The AAFP and more than 40 other organizations have signed on to a letter strongly opposing House bill H.R. 1639, which would exempt many cigars from regulation under the Family Smoking Prevention and Tobacco Control Act(www.govtrack.us) enacted in 2009.
According to the AAFP and the other groups, the FDA should retain the authority to regulate all tobacco products, including cigars. All products containing tobacco cause death and should not be exempted from oversight by the agency, said the AAFP in the letter(2 page PDF), which was sent to co-sponsors of the House legislation.
Although the letter acknowledges that the health risks of cigar smoking are not the same as those associated with cigarette smoking, cigar smoke is composed of the same toxic and carcinogenic constituents found in cigarette smoke. According to the National Cancer Institute, cigar smoking causes cancer of the oral cavity, larynx, esophagus and lung, and cigar smokers are at an increased risk for an aortic aneurysm, the letter states.
"Daily cigar smokers, particularly those who inhale, have an increased risk of heart disease and chronic obstructive pulmonary disease," the letter says. "It also is important to note that cigar smoking is not limited to adults; it is the second most common form of tobacco use among youth."
- The AAFP and more than 40 other organizations have signed on to a letter opposing a House bill that would exempt many cigars from tobacco control regulations.
- The AAFP and other organizations say the FDA should retain the authority to regulate all tobacco products, including cigars.
- Cigars often are an entry point to smoking among teenagers.
Nearly one in five, or 18.6 percent, of high-school boys currently smoke cigars, including large cigars, cigarillos and small cigars. Every day, more than 3,400 teens younger than 18 try cigar smoking for the first time, according to national surveys.
The letter points out that Congress, with strong bipartisan support, gave the FDA authority over the manufacture, sale and marketing of all tobacco products, including cigars, in 2009. The statute explicitly defines tobacco products as "any product made or derived from tobacco that is intended for human consumption," the letter says, adding that "cigars clearly fall under this definition."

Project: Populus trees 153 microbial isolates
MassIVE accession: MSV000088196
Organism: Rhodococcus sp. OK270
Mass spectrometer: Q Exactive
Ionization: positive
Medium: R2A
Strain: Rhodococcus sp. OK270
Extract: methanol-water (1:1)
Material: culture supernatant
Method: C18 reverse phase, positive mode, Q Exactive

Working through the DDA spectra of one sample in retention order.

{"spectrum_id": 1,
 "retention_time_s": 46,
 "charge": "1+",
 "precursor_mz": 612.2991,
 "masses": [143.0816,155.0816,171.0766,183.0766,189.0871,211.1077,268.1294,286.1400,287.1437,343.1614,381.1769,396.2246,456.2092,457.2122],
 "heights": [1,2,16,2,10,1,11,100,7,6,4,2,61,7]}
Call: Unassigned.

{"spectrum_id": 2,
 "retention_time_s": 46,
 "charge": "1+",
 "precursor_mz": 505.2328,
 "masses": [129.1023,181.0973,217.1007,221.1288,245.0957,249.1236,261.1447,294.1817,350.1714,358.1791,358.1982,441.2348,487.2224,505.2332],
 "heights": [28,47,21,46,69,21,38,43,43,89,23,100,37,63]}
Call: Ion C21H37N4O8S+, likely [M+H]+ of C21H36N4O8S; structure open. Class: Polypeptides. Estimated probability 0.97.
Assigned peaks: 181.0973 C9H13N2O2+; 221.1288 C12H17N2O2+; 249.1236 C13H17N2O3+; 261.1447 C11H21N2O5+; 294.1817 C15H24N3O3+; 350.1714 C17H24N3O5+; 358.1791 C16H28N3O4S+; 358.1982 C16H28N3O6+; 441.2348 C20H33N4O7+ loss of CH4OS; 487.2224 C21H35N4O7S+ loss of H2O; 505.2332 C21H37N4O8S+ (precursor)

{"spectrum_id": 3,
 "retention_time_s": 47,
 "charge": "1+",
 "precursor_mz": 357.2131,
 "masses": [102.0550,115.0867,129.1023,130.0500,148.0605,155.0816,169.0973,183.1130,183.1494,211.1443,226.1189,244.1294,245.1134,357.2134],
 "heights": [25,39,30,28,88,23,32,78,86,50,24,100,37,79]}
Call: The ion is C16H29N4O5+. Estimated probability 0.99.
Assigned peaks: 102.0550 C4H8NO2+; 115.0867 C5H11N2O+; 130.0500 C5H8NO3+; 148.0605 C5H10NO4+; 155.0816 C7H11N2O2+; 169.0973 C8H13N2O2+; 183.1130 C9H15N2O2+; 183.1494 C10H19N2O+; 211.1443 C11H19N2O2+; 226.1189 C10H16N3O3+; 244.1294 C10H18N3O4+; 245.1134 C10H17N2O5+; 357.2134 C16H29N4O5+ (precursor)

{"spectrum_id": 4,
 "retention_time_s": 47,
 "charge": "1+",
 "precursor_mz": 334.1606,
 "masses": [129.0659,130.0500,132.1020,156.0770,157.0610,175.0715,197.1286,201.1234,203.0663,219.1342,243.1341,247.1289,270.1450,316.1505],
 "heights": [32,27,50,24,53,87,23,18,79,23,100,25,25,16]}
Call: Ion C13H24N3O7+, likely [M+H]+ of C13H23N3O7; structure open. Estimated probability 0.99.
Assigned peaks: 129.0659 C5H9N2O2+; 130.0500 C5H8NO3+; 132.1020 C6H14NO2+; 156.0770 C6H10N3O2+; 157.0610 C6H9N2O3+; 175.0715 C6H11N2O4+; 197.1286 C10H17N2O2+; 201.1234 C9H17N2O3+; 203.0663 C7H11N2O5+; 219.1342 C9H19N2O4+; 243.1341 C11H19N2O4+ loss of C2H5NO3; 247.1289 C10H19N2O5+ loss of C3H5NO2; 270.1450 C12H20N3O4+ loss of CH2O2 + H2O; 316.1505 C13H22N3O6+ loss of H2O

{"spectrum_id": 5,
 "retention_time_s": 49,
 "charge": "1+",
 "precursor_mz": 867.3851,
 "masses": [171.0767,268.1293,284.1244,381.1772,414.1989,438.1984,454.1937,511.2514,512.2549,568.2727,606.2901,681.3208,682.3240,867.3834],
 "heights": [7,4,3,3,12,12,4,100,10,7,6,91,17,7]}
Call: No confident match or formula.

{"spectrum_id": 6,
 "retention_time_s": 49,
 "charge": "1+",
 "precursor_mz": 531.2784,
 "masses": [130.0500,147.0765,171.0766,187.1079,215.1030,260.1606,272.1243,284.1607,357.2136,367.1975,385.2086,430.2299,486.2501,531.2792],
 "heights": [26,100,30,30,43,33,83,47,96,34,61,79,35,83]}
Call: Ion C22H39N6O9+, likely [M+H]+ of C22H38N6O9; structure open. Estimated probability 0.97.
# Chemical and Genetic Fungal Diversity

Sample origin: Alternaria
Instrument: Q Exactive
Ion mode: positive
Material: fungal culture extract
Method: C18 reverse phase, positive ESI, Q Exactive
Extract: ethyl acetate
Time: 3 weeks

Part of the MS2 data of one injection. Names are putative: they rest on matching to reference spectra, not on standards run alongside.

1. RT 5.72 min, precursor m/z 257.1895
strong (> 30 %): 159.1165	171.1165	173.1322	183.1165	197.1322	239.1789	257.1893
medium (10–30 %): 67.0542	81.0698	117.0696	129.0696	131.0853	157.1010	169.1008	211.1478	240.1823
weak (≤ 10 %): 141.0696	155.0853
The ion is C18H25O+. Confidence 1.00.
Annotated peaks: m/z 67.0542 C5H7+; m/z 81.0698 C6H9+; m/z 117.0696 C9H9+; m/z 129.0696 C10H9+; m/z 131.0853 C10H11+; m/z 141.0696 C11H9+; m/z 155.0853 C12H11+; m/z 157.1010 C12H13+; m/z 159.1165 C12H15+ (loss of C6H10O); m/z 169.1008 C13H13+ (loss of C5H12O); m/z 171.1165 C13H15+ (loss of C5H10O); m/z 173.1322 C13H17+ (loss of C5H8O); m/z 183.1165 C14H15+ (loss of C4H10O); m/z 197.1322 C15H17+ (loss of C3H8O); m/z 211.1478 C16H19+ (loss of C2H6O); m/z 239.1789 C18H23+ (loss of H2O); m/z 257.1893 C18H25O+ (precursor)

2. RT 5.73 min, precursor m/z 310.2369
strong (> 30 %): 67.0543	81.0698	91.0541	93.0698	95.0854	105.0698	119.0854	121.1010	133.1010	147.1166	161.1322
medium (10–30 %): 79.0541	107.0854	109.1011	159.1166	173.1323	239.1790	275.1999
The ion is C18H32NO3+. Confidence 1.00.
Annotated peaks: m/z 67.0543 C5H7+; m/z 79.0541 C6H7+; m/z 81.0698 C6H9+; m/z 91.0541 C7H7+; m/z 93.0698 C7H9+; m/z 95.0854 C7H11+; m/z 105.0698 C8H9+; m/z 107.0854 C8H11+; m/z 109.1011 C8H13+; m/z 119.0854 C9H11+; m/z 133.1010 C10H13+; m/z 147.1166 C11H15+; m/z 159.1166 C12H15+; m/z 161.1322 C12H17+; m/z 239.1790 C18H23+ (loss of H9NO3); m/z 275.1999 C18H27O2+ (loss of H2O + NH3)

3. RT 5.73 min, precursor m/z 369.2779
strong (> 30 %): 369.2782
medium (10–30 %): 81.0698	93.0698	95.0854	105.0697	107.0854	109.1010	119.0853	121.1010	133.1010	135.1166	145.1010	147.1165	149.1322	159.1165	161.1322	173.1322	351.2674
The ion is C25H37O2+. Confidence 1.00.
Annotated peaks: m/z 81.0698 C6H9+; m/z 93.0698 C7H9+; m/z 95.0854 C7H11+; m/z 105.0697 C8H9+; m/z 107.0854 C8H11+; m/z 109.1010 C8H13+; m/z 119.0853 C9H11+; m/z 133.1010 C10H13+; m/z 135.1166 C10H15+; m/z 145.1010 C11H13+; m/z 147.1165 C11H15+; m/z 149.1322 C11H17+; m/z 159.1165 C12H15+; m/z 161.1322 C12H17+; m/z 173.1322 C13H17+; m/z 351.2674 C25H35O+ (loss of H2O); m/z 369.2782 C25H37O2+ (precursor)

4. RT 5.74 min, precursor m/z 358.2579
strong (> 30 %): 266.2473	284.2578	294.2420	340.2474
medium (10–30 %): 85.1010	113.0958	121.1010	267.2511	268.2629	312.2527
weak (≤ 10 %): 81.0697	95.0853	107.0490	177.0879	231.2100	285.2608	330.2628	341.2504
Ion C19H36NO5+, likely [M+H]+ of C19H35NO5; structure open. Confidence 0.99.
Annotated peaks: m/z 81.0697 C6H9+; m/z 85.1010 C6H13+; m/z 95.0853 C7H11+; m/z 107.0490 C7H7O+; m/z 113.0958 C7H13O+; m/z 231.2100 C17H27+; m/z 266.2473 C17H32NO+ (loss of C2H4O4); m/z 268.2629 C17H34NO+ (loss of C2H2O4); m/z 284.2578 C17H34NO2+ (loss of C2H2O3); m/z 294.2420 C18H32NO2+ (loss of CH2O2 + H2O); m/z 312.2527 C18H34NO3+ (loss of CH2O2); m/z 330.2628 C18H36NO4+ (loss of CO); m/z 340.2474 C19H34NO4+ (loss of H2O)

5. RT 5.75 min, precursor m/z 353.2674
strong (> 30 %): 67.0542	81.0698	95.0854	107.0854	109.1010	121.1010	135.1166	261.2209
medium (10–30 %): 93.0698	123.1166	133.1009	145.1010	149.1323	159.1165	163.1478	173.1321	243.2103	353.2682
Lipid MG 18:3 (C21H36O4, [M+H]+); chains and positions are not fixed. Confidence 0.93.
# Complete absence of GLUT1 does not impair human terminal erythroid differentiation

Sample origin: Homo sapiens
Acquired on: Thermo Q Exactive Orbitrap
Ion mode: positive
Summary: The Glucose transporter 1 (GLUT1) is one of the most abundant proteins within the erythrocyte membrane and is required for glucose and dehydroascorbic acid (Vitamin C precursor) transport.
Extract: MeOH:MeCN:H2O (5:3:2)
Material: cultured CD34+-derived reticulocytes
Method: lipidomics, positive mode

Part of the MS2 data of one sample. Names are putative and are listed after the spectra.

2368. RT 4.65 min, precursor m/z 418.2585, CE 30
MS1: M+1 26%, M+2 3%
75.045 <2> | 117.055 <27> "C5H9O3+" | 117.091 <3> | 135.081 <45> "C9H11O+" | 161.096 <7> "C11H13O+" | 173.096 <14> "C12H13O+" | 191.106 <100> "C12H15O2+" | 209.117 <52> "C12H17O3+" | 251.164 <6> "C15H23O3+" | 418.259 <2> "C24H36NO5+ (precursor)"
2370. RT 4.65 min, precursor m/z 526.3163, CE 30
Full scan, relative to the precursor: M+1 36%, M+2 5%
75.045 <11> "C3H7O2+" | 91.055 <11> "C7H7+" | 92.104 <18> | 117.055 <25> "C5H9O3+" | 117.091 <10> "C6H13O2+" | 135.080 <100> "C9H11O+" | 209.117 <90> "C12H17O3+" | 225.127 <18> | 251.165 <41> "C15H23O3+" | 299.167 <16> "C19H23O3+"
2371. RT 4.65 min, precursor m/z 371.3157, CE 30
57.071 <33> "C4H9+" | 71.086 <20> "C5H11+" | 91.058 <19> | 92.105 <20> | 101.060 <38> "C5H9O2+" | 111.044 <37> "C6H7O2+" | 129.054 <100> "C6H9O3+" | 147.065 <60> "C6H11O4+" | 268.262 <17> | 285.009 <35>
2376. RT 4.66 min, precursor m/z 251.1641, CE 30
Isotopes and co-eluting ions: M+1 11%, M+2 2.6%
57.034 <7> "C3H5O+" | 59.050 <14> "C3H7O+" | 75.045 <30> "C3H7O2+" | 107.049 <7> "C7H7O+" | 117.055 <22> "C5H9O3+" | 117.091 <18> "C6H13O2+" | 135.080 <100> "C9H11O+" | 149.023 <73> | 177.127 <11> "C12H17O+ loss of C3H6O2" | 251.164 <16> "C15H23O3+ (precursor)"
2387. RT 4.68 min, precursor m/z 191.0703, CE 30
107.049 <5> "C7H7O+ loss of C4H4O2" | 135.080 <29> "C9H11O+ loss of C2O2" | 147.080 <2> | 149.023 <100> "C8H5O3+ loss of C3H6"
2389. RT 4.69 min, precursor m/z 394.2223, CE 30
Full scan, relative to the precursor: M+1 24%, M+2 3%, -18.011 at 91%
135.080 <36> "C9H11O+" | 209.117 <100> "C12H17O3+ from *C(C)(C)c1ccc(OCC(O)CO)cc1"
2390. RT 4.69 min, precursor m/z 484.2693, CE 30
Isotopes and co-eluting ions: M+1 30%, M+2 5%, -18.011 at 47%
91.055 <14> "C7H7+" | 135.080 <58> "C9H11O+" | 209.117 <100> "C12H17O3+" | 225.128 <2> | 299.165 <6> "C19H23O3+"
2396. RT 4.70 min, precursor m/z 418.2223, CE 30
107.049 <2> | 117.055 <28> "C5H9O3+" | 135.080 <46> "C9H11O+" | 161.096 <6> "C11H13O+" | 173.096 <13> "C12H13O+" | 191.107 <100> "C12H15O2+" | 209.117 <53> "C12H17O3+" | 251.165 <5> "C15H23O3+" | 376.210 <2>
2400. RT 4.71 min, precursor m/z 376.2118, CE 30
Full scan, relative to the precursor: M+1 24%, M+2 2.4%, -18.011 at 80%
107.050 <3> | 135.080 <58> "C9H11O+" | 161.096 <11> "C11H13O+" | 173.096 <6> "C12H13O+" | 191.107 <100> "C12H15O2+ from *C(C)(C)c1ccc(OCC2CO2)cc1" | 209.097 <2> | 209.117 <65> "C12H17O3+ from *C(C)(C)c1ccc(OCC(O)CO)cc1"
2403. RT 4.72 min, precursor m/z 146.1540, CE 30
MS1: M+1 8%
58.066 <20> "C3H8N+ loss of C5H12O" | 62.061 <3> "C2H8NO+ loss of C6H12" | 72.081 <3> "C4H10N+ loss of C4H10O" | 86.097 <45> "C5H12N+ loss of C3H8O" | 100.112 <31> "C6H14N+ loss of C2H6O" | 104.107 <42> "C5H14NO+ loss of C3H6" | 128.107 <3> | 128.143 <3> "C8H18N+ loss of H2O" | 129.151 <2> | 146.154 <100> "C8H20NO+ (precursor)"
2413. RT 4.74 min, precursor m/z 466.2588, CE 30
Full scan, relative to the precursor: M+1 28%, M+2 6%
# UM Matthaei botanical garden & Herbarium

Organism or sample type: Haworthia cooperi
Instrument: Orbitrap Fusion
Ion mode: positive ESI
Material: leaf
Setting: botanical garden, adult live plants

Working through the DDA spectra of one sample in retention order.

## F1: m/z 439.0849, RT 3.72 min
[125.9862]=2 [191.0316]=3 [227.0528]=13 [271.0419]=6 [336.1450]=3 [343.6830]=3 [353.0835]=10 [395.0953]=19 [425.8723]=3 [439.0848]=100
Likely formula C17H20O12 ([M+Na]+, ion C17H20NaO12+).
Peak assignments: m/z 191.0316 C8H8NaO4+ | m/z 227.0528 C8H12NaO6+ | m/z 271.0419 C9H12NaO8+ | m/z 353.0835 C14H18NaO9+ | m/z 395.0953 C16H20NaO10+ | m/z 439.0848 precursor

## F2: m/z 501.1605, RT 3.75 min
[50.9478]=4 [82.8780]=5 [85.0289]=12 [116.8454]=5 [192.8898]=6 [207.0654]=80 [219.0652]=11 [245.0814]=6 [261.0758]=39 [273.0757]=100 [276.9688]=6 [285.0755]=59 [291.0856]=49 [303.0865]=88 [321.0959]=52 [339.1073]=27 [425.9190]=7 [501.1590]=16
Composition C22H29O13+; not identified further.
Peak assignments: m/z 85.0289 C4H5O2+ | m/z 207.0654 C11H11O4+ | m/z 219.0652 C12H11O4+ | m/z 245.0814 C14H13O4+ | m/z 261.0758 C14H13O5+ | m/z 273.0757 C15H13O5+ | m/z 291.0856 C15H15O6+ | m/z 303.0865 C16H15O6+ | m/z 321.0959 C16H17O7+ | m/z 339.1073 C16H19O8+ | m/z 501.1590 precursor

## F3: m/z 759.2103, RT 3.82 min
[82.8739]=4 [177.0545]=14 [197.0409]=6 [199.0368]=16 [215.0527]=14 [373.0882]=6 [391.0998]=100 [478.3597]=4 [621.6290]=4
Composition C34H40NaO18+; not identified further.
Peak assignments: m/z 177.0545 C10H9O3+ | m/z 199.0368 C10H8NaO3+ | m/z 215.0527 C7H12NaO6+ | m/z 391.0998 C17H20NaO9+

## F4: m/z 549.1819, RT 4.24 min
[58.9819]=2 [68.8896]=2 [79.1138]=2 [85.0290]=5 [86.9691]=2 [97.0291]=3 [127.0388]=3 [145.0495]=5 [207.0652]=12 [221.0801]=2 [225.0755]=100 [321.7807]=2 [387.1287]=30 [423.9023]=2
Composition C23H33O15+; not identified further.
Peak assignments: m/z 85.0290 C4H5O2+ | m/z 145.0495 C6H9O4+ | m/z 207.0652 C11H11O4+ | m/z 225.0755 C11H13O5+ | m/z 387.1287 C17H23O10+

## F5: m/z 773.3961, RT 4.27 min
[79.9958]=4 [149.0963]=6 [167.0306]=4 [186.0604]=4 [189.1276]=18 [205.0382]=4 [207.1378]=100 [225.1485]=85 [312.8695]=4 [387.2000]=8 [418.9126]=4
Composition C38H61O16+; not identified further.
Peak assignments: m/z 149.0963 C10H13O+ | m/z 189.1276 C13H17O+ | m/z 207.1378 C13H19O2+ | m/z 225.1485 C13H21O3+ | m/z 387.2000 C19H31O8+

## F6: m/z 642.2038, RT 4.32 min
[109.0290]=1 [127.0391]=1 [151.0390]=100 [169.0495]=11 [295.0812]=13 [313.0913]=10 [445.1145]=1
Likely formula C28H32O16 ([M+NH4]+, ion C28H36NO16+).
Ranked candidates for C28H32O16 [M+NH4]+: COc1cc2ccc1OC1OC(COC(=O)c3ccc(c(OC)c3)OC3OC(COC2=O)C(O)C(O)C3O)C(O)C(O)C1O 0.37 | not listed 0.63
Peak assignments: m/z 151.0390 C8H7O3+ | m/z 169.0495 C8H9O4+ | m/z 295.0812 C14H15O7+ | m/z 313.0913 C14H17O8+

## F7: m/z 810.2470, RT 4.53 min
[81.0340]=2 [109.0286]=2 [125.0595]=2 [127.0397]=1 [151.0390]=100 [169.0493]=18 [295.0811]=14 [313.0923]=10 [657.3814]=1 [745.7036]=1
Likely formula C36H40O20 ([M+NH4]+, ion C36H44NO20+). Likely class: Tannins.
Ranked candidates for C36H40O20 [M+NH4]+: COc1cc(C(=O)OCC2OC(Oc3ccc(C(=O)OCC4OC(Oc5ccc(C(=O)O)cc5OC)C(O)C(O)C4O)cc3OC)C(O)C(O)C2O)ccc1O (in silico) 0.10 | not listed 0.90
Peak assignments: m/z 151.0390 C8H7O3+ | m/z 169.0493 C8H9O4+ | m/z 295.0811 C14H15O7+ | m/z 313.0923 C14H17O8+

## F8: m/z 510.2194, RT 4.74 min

"Congress appropriately gave the FDA the flexibility to determine the type of regulation that is appropriate for different tobacco products," the letter says. "While the Act immediately applied all of FDA's new authorities to cigarettes, cigarette tobacco, roll‐your-own tobacco, and smokeless tobacco, it established a process for the Secretary of Health and Human Services to assert jurisdiction over other tobacco products, including cigars, and determine which requirements are appropriate for the protection of public health."
In the letter, the AAFP and other groups point out that H.R. 1639 would prohibit the FDA from promulgating any regulations involving certain types of cigars, regardless of how significant the benefit to public health or how minimal the cost to cigar manufacturers. The organizations expressed particular concern about the "wide range of products that would likely be exempted from any regulation under the bill, including Swisher Sweets Sweet Chocolate Blunts, Phillies Sugarillos Cigarillos (described on the box as "when sweet isn't enough!"), White Owl grape Blunts Xtra, and Optimo peach Blunts."
"These products come in flavors and are among the most popular with youth," the letter says.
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